LESSONS FROM PARINTINS TOURIST, SUPPORTER, TUPINAMBA
This text is dedicated to Hudson Carlos I The format of the Folklore Festival of Parintins has changed significantly over the years since 1965. The wonderful Parintins is an island located in the great state of Amazonas, Brazil, about halfway between Manaus and Belém (capital of the state of Pará). Parintins has close to 120,000 inhabitants and in 2017 received about 70,000 visitors during the Festival. Currently, the Festival is held every year on the last weekend of June. In an arena designed in the shape of a bull’s head called the Bumbódromo, over 3 consecutive nights, the rival representative associations of the Boi Caprichoso [Whimsical Bull] and the Boi Garantido [Certified Bull] each present 3 brand new shows of 2.5 hours duration each. The spectacle brings together music (in addition to being the Portuguese word for bull, “Boi” is also a musical form), dance, songs, recitations and sophisticated staging featuring dozens of “allegories” – inventive stage constructions brought to life by a multitude of “special effects”. The show does not feature any living bulls or other animals. At the end of the three nights a panel of judges awards victory to one of the Bulls. The origin of the celebration is described variously as a festival of religious and/or pagan origins coming from the Northeast, with possible Portuguese and/or African roots; a magical fable about the death and resurrection of a bull and the salvation of a community; the creation of two small handmade toy bulls at the beginning of the 20th century by two children who became noted local figures. The descriptions put forward are endless and contradictory. These days, the strongest element is paying tribute to the historical and cultural specificities of the Amazon, the “mystical village”.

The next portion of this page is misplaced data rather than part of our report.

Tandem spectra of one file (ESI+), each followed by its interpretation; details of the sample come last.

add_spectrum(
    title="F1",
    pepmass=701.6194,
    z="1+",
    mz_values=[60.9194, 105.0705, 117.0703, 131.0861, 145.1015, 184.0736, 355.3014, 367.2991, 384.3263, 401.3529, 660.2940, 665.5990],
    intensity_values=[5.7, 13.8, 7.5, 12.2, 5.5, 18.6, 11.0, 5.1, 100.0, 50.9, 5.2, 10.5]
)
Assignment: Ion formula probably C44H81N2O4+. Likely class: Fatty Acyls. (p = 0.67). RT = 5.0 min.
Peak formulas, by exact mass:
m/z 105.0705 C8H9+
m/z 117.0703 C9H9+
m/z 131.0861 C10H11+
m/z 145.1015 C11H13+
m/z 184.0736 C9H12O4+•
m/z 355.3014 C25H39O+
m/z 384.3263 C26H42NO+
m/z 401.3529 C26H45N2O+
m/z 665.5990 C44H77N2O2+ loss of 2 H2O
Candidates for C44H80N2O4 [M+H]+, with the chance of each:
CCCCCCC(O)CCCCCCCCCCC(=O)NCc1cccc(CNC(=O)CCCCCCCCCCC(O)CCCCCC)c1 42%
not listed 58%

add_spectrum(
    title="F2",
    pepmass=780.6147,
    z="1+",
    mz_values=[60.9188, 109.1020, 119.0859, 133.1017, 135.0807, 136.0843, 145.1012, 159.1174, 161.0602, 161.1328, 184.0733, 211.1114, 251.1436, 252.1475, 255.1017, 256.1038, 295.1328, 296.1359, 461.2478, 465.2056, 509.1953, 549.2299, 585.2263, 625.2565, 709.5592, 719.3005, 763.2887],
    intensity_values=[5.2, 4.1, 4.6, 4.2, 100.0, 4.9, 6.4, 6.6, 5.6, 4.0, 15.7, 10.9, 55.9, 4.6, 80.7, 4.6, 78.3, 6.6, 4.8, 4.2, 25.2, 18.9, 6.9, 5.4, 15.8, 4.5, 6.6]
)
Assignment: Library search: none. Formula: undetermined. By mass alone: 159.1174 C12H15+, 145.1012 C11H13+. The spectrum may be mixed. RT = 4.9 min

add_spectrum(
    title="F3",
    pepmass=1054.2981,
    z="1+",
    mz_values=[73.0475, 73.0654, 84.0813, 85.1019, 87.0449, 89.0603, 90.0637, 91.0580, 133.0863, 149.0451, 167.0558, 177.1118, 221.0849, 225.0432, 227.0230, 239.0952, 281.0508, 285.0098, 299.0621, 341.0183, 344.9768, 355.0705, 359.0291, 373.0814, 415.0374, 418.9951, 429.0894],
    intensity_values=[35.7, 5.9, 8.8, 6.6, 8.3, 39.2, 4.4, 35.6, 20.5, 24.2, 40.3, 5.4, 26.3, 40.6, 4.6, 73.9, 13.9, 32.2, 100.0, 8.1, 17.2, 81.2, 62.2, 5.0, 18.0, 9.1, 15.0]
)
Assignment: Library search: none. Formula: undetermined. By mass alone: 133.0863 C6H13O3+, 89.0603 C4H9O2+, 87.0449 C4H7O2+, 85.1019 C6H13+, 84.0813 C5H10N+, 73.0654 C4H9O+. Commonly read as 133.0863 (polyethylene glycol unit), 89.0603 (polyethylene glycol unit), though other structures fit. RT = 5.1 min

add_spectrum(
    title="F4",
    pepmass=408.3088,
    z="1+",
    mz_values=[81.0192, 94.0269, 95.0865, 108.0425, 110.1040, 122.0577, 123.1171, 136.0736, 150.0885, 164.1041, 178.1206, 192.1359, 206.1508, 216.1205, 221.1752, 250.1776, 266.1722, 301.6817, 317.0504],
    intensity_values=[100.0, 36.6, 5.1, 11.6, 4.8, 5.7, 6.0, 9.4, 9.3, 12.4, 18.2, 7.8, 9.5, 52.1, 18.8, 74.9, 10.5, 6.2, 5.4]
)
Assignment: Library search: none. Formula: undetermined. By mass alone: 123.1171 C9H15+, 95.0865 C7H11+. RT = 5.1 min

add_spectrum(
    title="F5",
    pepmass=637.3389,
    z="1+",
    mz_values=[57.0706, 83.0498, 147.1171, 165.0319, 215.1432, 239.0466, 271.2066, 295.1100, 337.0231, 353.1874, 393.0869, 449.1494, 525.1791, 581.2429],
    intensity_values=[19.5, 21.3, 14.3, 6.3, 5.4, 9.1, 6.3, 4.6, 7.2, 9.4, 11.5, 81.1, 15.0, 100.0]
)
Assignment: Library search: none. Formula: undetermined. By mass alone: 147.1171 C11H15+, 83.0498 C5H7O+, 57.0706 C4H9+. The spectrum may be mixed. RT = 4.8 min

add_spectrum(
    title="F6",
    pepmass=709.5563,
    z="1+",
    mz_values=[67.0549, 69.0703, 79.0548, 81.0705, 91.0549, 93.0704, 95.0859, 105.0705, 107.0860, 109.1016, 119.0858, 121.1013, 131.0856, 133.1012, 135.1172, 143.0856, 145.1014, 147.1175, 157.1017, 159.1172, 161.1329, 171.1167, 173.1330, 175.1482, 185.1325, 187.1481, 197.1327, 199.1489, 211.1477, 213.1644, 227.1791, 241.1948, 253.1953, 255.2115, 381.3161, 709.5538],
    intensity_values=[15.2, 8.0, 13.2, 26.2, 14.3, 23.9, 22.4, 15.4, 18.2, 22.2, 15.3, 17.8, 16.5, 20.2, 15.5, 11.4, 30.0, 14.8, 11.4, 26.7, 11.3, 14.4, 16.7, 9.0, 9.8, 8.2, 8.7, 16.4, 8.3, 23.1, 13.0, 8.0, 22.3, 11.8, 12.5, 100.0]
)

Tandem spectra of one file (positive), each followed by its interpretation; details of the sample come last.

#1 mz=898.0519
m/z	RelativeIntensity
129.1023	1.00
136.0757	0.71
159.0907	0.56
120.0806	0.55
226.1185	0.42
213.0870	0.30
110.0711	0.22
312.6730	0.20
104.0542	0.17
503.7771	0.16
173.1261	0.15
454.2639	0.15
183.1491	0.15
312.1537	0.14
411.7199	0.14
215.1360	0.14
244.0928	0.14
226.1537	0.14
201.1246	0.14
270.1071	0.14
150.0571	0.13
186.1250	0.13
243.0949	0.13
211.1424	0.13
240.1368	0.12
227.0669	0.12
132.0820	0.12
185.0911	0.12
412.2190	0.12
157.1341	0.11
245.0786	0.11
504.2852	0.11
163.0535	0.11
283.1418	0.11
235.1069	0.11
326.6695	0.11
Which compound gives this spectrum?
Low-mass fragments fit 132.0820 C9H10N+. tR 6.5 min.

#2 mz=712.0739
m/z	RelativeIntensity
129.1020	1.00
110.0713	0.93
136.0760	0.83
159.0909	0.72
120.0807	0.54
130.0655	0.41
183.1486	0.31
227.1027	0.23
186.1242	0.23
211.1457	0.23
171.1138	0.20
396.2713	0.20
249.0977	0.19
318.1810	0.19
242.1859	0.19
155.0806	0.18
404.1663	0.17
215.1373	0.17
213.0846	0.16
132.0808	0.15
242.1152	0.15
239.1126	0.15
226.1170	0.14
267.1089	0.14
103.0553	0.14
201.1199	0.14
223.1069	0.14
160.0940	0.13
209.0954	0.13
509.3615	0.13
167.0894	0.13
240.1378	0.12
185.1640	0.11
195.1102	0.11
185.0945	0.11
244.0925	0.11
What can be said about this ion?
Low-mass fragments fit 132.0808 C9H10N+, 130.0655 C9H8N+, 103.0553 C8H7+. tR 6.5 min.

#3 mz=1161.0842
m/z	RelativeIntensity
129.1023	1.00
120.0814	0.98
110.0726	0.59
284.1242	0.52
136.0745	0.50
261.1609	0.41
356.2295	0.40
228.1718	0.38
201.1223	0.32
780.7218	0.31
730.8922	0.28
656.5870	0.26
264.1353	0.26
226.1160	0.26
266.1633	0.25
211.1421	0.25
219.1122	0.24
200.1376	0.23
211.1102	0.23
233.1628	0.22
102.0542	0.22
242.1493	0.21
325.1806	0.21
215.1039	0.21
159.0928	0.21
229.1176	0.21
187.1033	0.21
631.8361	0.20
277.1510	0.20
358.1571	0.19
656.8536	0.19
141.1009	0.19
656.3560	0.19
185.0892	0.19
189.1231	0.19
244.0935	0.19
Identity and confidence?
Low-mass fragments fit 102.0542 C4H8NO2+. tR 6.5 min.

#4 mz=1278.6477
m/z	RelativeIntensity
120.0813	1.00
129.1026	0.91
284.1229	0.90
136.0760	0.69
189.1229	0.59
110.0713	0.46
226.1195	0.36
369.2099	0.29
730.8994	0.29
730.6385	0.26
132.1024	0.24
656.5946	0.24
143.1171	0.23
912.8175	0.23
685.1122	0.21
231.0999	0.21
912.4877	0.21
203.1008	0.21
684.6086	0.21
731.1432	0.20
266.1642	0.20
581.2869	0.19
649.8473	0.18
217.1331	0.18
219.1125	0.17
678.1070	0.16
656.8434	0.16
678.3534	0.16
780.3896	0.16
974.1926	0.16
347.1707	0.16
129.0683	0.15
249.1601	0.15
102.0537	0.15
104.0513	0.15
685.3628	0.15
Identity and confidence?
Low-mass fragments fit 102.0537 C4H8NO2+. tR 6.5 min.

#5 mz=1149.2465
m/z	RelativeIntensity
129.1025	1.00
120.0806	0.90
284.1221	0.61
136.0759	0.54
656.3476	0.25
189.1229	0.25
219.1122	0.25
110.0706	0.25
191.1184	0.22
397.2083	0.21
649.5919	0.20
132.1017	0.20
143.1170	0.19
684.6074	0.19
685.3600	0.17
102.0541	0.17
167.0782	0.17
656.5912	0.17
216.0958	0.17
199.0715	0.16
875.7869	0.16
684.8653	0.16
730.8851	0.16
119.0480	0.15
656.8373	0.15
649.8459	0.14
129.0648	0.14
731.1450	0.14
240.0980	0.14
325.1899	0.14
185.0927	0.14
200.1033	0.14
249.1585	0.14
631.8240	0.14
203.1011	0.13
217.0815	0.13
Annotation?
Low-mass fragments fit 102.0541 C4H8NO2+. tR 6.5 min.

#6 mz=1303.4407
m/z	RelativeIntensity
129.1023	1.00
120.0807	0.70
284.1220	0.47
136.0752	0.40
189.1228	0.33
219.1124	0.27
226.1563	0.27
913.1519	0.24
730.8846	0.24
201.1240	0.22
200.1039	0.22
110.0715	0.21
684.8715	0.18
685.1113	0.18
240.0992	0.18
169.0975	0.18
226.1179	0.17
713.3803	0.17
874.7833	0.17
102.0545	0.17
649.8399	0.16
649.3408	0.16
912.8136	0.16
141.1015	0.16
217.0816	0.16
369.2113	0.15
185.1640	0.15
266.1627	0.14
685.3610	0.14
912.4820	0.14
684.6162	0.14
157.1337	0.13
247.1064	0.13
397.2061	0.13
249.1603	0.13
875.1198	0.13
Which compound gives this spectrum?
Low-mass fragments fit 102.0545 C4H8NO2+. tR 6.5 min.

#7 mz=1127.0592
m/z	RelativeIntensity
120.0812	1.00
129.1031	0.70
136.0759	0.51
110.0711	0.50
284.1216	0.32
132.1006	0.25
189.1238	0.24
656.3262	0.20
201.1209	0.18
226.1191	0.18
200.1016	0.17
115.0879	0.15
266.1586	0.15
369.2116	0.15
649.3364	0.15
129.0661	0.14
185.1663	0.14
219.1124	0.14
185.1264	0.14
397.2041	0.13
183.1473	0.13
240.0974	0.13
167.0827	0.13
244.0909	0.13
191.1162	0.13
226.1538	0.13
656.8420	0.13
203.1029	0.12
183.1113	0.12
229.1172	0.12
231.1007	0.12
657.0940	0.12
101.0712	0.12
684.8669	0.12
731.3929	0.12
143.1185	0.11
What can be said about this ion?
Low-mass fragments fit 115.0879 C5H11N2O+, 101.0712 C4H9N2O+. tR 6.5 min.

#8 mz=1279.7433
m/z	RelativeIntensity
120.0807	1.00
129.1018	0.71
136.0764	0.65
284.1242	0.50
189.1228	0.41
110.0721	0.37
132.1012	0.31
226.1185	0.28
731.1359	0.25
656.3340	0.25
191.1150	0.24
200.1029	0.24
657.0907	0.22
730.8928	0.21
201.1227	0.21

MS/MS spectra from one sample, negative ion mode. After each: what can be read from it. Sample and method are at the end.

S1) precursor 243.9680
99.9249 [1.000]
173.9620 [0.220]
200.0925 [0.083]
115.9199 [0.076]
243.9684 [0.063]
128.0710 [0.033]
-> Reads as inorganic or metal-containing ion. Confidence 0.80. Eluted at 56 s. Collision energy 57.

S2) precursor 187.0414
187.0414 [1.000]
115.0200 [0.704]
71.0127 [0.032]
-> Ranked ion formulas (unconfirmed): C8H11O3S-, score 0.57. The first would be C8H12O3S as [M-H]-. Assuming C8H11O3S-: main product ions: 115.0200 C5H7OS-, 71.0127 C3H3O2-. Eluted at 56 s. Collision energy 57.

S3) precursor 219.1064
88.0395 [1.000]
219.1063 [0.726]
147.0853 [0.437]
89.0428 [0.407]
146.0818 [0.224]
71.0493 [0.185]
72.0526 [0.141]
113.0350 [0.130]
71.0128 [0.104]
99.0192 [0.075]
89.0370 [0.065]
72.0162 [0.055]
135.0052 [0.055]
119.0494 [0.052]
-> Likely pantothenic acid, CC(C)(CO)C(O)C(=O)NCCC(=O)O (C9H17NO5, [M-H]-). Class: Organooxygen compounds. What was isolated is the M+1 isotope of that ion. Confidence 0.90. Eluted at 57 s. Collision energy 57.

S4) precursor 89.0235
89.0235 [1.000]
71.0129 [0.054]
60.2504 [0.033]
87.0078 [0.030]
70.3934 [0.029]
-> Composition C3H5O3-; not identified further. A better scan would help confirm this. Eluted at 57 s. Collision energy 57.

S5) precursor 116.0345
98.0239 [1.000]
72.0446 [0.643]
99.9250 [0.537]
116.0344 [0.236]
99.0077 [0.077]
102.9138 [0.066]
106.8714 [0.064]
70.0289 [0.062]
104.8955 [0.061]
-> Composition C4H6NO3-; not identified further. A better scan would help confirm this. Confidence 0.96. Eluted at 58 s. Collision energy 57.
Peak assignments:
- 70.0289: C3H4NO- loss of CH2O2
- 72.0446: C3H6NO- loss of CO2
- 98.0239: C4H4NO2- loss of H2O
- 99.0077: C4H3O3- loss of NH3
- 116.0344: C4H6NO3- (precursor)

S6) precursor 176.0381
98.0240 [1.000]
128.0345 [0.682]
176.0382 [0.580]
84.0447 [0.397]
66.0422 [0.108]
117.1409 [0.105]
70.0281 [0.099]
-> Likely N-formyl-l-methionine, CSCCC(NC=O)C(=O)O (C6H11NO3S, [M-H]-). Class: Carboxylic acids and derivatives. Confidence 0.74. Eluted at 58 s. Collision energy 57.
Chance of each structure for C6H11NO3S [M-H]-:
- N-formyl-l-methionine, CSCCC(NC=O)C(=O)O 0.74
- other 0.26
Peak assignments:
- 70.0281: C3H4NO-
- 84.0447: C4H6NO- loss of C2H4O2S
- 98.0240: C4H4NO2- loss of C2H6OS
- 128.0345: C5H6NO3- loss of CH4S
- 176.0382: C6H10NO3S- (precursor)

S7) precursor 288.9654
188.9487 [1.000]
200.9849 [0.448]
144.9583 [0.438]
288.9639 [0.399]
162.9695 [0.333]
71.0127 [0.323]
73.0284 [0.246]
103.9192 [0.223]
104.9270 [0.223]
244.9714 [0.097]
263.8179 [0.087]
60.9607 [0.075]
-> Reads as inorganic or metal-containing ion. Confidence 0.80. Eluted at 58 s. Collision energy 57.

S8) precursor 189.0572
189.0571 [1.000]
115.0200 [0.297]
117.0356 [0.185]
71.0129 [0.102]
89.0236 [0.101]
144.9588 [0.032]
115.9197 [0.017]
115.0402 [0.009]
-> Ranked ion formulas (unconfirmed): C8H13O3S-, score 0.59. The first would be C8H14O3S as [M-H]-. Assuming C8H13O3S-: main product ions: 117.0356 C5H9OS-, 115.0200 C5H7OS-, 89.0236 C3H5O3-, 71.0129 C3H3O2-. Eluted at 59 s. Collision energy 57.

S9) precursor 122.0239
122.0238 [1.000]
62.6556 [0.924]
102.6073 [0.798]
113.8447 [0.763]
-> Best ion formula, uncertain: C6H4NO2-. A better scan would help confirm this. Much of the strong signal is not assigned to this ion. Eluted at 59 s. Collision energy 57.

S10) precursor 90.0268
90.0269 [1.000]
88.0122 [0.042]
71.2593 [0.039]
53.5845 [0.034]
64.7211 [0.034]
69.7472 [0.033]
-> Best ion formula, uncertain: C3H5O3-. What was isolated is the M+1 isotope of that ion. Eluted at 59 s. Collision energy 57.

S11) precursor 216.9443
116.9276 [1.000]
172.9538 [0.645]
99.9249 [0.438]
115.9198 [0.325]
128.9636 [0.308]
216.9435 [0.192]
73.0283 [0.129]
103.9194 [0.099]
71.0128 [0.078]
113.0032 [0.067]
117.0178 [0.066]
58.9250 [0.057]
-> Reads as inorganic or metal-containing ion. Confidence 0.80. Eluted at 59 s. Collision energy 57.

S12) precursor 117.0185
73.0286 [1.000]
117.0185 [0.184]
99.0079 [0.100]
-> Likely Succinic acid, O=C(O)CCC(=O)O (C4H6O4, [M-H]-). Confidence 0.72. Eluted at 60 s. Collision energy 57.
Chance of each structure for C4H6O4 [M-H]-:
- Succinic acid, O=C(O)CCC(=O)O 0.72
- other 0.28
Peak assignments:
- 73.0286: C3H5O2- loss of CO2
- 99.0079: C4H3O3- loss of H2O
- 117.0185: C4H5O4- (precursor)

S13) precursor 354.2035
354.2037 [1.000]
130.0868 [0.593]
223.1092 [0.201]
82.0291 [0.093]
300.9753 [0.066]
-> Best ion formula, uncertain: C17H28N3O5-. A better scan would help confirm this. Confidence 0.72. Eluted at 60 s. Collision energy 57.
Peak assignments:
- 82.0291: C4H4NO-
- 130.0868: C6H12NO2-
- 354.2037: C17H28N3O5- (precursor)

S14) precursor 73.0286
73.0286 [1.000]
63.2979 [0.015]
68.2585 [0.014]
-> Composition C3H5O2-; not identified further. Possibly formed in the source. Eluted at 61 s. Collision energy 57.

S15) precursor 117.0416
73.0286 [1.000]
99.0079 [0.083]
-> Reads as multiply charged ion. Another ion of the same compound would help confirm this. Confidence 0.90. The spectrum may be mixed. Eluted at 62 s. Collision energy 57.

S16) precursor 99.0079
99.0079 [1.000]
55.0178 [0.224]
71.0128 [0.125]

That which remains is what is important: the joy of “playing the Bull” and the rivalry between different Bulls and their supporters. The Bois-Bumbá show brings together a unique mixture of three of the most exciting cultural experiences I know: opera, football and Carnival. When I think about opera I recall some experiences with baroque plays and especially with Wagner’s Ring cycle, particularly when all four operas are seen in order within a short time frame. From each of these I recall the power of rhythm, the raptures of the human voice and the strong visual attraction of the scenography – and all this without even speculating on the convergences in the way they combine real and supernatural figures, human psychologies and transcendental destinies, gods, heroes, sorcerers, giants, martyrs and mere humans. I know almost nothing about opera, but I can say I enjoyed watching and listening to Bryn Terfel (my Wotan). In the case of the Bulls, I have no hesitation in recommending the voice of David Assayag, the current singer of Boi Caprichoso, who leads the toadas and without a doubt has one of the most beautiful voices in the world today. In a word, passion. Music also has the advantage of being, by definition, incomprehensible, meaning it can be (mis)understood by everyone. The topic of rivalry leads us to football. The rivalry between the two Bulls is such that the small island of Parintins is, for almost all practical purposes, divided into two parts: on one side the colour blue and on the other the colour red. It is the only place in the world where Coca-Cola is also sold in blue cans. Authorisation was required from the Coca-Cola’s central management to use this colour for advertising during the Festival. Facebook has also recently created a new emoji to satisfy a crowd that was loathe to use the colour of their rivals to express their likes. The Bumbódromo is divided in half, with the Caprichoso “gang” on one side and the Garantido “gang” on the other. People aren’t even allowed to be in the rival’s section dressed in the wrong colour. During the presentation of their respective Bull, each crowd of supporters (who are also given a score as part of the overall presentation) performs an accompaniment to the show (in a way that is even more intense than a football crowd, even that of Liverpool at its best), while the other half of the stadium sits in silence and darkness. There are stories of mayors who had the colours changed at traffic lights and pedestrian crossings to match the colours of their Bull. The playful nature of the show in no way diminishes the depth of the rivalry, which has elaborate political and financial implications.